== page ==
NEW LAW


Table of Contents

  1. The Michigan Supreme Court rules that an arbitration agreement in an employee handbook is unenforceable against an at will employee.
  2. The Michigan Court of Appeals establishes new law regarding arbitration clauses and civil rights employment claims in Rembert v Ryan’s Family Steakhouses, Inc., No. 196542, decided April 9, 1999.
  3. The Michigan Supreme Court ruled against employers holding that when their is an unreasonable short period of limitation in an employment contract the period to be applied is the one set forth in the statute as opposed to the contract.

The Michigan Supreme Court rules that an arbitration agreement in an employee handbook is unenforceable against an at will employee.

The Michigan Supreme Court rules that an arbitration agreement in an employee handbook is unenforceable against an at will employee in the case of Hertebise v Reliable Business Computers, Inc. 452 Mich 405 (1996). The employer had argued that the Plaintiff was bound by an arbitration agreement contained in an employee handbook. This particular handbook also contained a provision providing that the employee was an "at will" employee.

The court went on to find that since the handbook was not an enforceable contract the employee was not bound by the arbitration procedure. Accordingly, an employee under such circumstances can file their civil rights claim in court and is not limited to arbitration. In Michigan an employee is entitled to a trial by jury in civil rights cases. There is usually no jury available in arbitration proceedings.

The court did not decide in this case if a binding arbitration agreement could stop an employee from bringing a future civil rights lawsuit in court.

Employers may possibly avoid this result by following the procedures set forth in Rembert v Ryan’s Family Steakhouses, Inc., Michigan Court of Appeals Case No. 196542, decided April 9, 1999.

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The Michigan Court of Appeals establishes new law regarding arbitration clauses and civil rights employment claims in Rembert v Ryan’s Family Steakhouses, Inc.,

These two quotes from the decision summarize the court’s holding:

"This conflicts panel convened to decide if a predispute agreement to arbitrate statutory employment discrimination claims (arising under the Michigan Elliott-Larsen Civil Rights Act ["ELCRA"] and the Persons With Disabilities Civil Rights Act ["PWDCRA"]) is valid and enforceable. In Rushton v Meijers, 225 Mich App 156; 570 NW2d 308 (1997), this Court held that this kind of predispute agreement is invalid as a matter of public policy. Contrary to Rushton’s holding, the overwhelming majority of federal and other state courts have held that these agreements are enforceable provided that the arbitration procedures are fair and the agreement waives no substantive rights and remedies. We join the majority of courts and hold that so long as no rights or remedies accorded by the statute are waived, and so long as the procedure is fair, employers may contract with their employees to arbitrate statutory civil rights claims."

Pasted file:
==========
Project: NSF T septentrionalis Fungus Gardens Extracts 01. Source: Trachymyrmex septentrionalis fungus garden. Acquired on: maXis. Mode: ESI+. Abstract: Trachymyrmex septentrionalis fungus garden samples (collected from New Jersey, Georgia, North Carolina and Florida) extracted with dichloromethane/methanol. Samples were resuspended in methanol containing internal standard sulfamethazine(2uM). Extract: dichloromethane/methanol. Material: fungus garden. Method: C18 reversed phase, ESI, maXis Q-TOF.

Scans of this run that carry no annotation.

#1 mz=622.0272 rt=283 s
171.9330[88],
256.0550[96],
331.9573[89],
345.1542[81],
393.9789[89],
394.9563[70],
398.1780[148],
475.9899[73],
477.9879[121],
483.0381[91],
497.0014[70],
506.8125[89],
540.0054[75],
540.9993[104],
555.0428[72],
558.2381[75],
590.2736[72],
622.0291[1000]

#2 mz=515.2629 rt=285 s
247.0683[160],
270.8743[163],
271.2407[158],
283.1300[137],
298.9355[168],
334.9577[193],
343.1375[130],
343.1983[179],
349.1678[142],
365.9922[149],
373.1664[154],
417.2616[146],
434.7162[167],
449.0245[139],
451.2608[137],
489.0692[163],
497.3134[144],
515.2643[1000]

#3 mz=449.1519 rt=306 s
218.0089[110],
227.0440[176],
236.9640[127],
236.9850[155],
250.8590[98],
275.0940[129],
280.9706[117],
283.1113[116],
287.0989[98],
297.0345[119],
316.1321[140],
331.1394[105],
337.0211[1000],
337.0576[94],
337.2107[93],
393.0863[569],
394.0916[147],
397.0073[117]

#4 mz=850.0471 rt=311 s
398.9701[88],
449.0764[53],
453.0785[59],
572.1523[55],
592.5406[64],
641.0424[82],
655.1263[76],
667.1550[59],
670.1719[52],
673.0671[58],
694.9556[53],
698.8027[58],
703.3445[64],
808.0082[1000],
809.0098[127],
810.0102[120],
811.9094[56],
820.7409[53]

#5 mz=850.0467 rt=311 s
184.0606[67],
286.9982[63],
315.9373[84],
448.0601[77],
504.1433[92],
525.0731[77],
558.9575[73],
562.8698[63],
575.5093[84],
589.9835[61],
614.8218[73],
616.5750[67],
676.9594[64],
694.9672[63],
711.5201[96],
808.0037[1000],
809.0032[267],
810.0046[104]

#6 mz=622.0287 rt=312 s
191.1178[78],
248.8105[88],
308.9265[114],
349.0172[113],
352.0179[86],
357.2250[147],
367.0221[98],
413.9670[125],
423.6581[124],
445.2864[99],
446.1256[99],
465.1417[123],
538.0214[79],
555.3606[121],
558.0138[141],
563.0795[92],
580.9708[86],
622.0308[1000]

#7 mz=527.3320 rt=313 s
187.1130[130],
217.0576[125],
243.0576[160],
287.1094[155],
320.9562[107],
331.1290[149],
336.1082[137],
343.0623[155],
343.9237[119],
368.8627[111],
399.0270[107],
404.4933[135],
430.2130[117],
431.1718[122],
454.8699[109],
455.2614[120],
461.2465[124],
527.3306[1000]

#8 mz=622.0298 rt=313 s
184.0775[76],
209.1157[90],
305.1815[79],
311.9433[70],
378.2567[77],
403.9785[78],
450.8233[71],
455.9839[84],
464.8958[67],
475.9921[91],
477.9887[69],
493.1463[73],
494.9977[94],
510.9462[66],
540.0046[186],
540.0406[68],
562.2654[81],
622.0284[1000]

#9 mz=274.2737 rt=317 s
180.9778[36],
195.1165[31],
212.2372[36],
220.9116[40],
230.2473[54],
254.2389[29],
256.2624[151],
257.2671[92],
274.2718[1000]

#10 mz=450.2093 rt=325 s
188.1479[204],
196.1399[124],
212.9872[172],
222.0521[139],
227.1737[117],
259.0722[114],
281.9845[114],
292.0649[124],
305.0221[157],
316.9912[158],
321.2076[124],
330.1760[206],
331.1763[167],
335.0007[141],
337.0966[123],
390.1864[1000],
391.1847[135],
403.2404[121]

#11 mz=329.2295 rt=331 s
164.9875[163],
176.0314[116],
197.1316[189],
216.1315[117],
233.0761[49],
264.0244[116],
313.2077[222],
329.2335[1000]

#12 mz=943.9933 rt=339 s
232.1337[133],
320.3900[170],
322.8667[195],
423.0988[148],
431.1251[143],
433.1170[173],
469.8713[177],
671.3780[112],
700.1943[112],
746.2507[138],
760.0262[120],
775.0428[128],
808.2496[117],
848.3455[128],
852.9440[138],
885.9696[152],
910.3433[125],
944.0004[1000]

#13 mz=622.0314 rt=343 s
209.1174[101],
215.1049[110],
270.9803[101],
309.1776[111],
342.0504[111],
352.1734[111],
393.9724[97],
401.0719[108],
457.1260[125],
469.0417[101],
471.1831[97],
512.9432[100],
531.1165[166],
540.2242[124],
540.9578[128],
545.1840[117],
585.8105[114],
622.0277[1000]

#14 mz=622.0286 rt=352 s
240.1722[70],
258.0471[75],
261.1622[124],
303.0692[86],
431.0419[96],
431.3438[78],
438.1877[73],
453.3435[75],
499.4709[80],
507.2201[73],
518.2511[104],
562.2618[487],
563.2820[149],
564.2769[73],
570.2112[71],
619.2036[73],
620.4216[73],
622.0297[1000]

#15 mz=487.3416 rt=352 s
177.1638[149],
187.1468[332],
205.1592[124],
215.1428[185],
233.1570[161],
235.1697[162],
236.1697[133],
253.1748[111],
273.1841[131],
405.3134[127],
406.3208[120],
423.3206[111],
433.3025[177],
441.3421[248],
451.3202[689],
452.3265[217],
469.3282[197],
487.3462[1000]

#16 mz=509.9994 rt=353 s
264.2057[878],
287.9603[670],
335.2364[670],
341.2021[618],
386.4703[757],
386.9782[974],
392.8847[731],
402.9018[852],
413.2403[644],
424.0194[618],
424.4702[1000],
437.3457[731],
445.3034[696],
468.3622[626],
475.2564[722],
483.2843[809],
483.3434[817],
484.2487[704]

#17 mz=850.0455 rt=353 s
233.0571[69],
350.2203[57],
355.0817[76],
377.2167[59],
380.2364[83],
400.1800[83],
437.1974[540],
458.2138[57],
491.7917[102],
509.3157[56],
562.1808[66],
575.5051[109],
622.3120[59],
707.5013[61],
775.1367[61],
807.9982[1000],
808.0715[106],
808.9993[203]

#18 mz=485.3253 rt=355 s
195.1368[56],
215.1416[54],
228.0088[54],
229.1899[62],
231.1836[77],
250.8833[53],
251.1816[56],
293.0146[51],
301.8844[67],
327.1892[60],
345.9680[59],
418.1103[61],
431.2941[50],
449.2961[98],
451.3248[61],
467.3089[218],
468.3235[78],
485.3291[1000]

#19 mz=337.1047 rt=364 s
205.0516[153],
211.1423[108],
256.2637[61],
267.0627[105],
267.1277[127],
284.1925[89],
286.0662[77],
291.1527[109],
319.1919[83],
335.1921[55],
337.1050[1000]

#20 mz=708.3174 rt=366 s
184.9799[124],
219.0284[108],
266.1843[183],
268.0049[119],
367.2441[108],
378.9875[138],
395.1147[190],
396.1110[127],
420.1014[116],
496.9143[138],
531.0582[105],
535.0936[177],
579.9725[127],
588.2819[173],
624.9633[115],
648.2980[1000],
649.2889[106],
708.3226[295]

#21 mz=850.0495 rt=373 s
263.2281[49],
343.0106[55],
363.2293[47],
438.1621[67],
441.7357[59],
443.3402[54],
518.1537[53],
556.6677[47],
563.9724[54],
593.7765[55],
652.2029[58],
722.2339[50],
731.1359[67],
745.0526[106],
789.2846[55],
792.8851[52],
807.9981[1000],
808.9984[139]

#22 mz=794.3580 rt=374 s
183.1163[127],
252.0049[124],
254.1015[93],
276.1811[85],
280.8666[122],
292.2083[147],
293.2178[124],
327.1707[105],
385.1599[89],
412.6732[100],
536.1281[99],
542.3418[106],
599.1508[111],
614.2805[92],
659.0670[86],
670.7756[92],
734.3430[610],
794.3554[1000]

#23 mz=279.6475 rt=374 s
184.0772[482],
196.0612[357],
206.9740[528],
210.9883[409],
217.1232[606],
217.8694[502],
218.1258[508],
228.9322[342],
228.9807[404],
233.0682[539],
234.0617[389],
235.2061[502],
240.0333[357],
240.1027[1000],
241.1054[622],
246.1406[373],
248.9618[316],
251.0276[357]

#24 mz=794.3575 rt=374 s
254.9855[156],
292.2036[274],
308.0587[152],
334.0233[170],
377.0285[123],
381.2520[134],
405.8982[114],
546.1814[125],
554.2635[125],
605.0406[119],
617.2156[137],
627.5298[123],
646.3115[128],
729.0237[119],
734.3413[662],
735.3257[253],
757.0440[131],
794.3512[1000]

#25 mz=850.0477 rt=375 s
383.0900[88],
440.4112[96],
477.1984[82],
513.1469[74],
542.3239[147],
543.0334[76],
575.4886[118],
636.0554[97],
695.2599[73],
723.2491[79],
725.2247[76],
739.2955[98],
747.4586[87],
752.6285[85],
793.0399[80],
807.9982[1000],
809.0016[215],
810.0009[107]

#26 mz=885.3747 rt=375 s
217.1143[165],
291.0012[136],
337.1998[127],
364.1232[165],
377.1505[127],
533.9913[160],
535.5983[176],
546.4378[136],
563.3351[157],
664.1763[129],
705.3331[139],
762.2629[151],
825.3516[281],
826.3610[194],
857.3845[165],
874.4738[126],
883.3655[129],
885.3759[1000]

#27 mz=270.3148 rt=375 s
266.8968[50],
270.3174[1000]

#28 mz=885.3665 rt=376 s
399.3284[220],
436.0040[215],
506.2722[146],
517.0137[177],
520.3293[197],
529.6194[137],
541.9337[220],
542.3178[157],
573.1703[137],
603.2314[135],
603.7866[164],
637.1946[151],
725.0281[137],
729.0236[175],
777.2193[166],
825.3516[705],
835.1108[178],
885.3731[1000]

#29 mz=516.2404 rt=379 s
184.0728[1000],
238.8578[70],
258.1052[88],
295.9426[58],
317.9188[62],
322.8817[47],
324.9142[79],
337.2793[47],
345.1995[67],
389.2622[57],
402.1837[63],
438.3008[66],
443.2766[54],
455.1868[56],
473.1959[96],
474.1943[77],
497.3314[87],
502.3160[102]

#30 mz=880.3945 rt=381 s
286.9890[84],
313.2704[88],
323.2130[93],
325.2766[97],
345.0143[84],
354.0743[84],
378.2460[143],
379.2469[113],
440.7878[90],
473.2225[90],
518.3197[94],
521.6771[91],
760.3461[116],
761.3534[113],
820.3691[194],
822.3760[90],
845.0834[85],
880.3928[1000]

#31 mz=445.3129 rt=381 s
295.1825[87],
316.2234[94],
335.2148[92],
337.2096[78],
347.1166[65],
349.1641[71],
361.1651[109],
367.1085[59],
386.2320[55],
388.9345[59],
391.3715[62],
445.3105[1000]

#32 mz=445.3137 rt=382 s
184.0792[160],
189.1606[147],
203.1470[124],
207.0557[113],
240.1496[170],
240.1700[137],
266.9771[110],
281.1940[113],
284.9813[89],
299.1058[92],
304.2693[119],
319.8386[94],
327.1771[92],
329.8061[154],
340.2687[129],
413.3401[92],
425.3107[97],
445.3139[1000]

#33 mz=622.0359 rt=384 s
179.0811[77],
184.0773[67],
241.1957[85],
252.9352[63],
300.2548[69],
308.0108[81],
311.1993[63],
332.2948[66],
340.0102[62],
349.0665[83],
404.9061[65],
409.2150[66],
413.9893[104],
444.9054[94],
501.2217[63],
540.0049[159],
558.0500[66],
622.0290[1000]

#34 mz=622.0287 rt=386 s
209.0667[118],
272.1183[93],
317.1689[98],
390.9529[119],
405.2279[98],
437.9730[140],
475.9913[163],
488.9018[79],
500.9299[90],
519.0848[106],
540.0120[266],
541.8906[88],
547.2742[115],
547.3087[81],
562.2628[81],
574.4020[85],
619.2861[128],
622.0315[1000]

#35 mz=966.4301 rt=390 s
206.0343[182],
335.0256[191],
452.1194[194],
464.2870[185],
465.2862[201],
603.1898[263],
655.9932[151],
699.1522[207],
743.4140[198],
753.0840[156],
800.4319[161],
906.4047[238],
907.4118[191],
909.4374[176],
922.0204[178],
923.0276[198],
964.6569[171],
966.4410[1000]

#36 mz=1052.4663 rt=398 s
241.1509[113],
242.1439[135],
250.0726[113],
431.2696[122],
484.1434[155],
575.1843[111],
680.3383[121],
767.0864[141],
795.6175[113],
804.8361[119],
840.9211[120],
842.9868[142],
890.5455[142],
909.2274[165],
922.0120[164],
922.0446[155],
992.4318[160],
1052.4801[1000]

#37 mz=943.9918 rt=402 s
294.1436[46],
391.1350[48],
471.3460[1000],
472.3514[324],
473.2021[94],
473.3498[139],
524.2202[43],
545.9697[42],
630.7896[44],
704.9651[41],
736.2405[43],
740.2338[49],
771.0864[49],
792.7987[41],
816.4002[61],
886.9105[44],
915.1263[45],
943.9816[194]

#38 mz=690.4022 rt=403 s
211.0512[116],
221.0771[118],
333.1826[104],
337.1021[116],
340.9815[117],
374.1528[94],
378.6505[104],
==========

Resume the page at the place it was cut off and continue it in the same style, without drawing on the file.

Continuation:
"Conditions for Enforceable Arbitration Agreement

    We conclude, from the state and federal authorities reviewed thus far, that predispute agreements to arbitrate statutory employment discrimination claims are valid if: (1) the parties have agreed to arbitrate the claims (there must be a valid, binding, contract covering the civil rights claims); (2) the statute itself does not prohibit such agreements; and (3) the arbitration agreement does not waive the substantive rights and remedies of the statute and the arbitration procedures are fair so that the employee may effectively vindicate his statutory rights."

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Michigan contact AAAA Legal Center by Phone or E-Mail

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The Michigan Supreme Court ruled against employers holding that when their is an unreasonable short period of limitation in an employment contract the period to be applied is the one set forth in the statute as opposed to the contract.

This ruling is found in the case of Herweyer v Clark Highway Service, Inc., 455 Mich 14 (1997). In the case the employer asked the employee to sign an employment contract which provided in pertinent part:

"I will not commence any action or suit relating to my employment with the Company (or termination of the employment) more than six (6) months after the termination of my employment, and I agree to waive any statute of limitations to the contrary. I understand that this means that even if the law would give me the right to wait a longer time to make a claim, I am waiving that right, and that any claims not brought within six (6) months after my employment will be barred. I agree to the above terms of employment. I agree that if any of the above commitments by me is ever found to be legally unenforceable as written, the particular agreement concerned shall be limited to allow its enforcement as far as legally possible."

The Supreme Court found that the period of limitations was unreasonably short and that the statutory period of limitations applied. Therefore, the company’s attempts to limit the time for bringing suit against the company to 6 months failed. The company attempted to rely on a savings clause which required the court to set a period if 6 months was too short. The court held that the statutory period applied and ruled against the employer.

If you have a question regarding a legal matter in the state of
Michigan contact AAAA Legal Center by Phone or E-Mail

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Last modified: February 11, 2010